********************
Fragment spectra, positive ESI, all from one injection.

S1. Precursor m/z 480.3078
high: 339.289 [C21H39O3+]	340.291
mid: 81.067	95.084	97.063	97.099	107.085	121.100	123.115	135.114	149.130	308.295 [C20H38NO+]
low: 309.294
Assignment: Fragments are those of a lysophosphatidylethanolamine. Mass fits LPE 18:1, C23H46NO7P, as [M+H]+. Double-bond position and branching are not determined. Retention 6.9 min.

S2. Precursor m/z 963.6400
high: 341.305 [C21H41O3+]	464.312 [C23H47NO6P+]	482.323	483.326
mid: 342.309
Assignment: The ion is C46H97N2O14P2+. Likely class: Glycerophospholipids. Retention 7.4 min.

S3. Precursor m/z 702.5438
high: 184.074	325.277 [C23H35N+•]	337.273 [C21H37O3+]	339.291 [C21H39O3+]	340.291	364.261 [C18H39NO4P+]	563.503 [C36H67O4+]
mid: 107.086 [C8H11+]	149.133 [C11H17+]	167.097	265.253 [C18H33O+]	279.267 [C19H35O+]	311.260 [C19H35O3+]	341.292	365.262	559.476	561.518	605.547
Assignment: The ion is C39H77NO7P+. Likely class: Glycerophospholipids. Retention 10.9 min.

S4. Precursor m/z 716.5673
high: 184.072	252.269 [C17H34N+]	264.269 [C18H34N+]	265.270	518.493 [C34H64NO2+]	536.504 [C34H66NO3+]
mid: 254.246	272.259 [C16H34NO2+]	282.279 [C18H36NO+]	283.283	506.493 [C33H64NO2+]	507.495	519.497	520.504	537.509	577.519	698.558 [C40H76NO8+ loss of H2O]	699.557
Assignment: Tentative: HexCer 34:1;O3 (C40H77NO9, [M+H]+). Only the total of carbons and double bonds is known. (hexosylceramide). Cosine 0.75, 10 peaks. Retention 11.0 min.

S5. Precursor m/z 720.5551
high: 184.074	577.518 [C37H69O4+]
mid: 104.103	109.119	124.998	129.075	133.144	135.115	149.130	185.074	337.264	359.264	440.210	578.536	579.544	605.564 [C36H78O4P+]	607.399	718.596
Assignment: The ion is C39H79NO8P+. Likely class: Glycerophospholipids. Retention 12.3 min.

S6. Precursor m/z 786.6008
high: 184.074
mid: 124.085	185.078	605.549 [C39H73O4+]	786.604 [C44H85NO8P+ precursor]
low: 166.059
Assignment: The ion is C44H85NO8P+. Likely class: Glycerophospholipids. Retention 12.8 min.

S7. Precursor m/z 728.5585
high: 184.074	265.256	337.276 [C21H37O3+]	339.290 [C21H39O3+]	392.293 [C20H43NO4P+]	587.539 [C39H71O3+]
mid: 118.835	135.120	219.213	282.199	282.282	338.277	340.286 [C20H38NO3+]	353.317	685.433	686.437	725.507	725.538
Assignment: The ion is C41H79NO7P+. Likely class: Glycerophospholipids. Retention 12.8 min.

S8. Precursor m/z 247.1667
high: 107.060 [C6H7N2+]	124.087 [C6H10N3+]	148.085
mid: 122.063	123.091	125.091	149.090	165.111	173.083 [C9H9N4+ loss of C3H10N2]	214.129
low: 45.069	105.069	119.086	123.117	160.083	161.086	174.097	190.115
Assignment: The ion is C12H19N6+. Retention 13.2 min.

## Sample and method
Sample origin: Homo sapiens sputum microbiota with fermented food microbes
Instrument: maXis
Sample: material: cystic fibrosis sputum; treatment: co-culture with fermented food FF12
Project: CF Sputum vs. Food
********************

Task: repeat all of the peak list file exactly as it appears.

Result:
Fragment spectra, positive ESI, all from one injection.

S1. Precursor m/z 480.3078
high: 339.289 [C21H39O3+]	340.291
mid: 81.067	95.084	97.063	97.099	107.085	121.100	123.115	135.114	149.130	308.295 [C20H38NO+]
low: 309.294
Assignment: Fragments are those of a lysophosphatidylethanolamine. Mass fits LPE 18:1, C23H46NO7P, as [M+H]+. Double-bond position and branching are not determined. Retention 6.9 min.

S2. Precursor m/z 963.6400
high: 341.305 [C21H41O3+]	464.312 [C23H47NO6P+]	482.323	483.326
mid: 342.309
Assignment: The ion is C46H97N2O14P2+. Likely class: Glycerophospholipids. Retention 7.4 min.

S3. Precursor m/z 702.5438
high: 184.074	325.277 [C23H35N+•]	337.273 [C21H37O3+]	339.291 [C21H39O3+]	340.291	364.261 [C18H39NO4P+]	563.503 [C36H67O4+]
mid: 107.086 [C8H11+]	149.133 [C11H17+]	167.097	265.253 [C18H33O+]	279.267 [C19H35O+]	311.260 [C19H35O3+]	341.292	365.262	559.476	561.518	605.547
Assignment: The ion is C39H77NO7P+. Likely class: Glycerophospholipids. Retention 10.9 min.

S4. Precursor m/z 716.5673
high: 184.072	252.269 [C17H34N+]	264.269 [C18H34N+]	265.270	518.493 [C34H64NO2+]	536.504 [C34H66NO3+]
mid: 254.246	272.259 [C16H34NO2+]	282.279 [C18H36NO+]	283.283	506.493 [C33H64NO2+]	507.495	519.497	520.504	537.509	577.519	698.558 [C40H76NO8+ loss of H2O]	699.557
Assignment: Tentative: HexCer 34:1;O3 (C40H77NO9, [M+H]+). Only the total of carbons and double bonds is known. (hexosylceramide). Cosine 0.75, 10 peaks. Retention 11.0 min.

S5. Precursor m/z 720.5551
high: 184.074	577.518 [C37H69O4+]
mid: 104.103	109.119	124.998	129.075	133.144	135.115	149.130	185.074	337.264	359.264	440.210	578.536	579.544	605.564 [C36H78O4P+]	607.399	718.596
Assignment: The ion is C39H79NO8P+. Likely class: Glycerophospholipids. Retention 12.3 min.

S6. Precursor m/z 786.6008
high: 184.074
mid: 124.085	185.078	605.549 [C39H73O4+]	786.604 [C44H85NO8P+ precursor]
low: 166.059
Assignment: The ion is C44H85NO8P+. Likely class: Glycerophospholipids. Retention 12.8 min.

S7. Precursor m/z 728.5585
high: 184.074	265.256	337.276 [C21H37O3+]	339.290 [C21H39O3+]	392.293 [C20H43NO4P+]	587.539 [C39H71O3+]
mid: 118.835	135.120	219.213	282.199	282.282	338.277	340.286 [C20H38NO3+]	353.317	685.433	686.437	725.507	725.538
Assignment: The ion is C41H79NO7P+. Likely class: Glycerophospholipids. Retention 12.8 min.

S8. Precursor m/z 247.1667
high: 107.060 [C6H7N2+]	124.087 [C6H10N3+]	148.085
mid: 122.063	123.091	125.091	149.090	165.111	173.083 [C9H9N4+ loss of C3H10N2]	214.129
low: 45.069	105.069	119.086	123.117	160.083	161.086	174.097	190.115
Assignment: The ion is C12H19N6+. Retention 13.2 min.

## Sample and method
Sample origin: Homo sapiens sputum microbiota with fermented food microbes
Instrument: maXis
Sample: material: cystic fibrosis sputum; treatment: co-culture with fermented food FF12
Project: CF Sputum vs. Food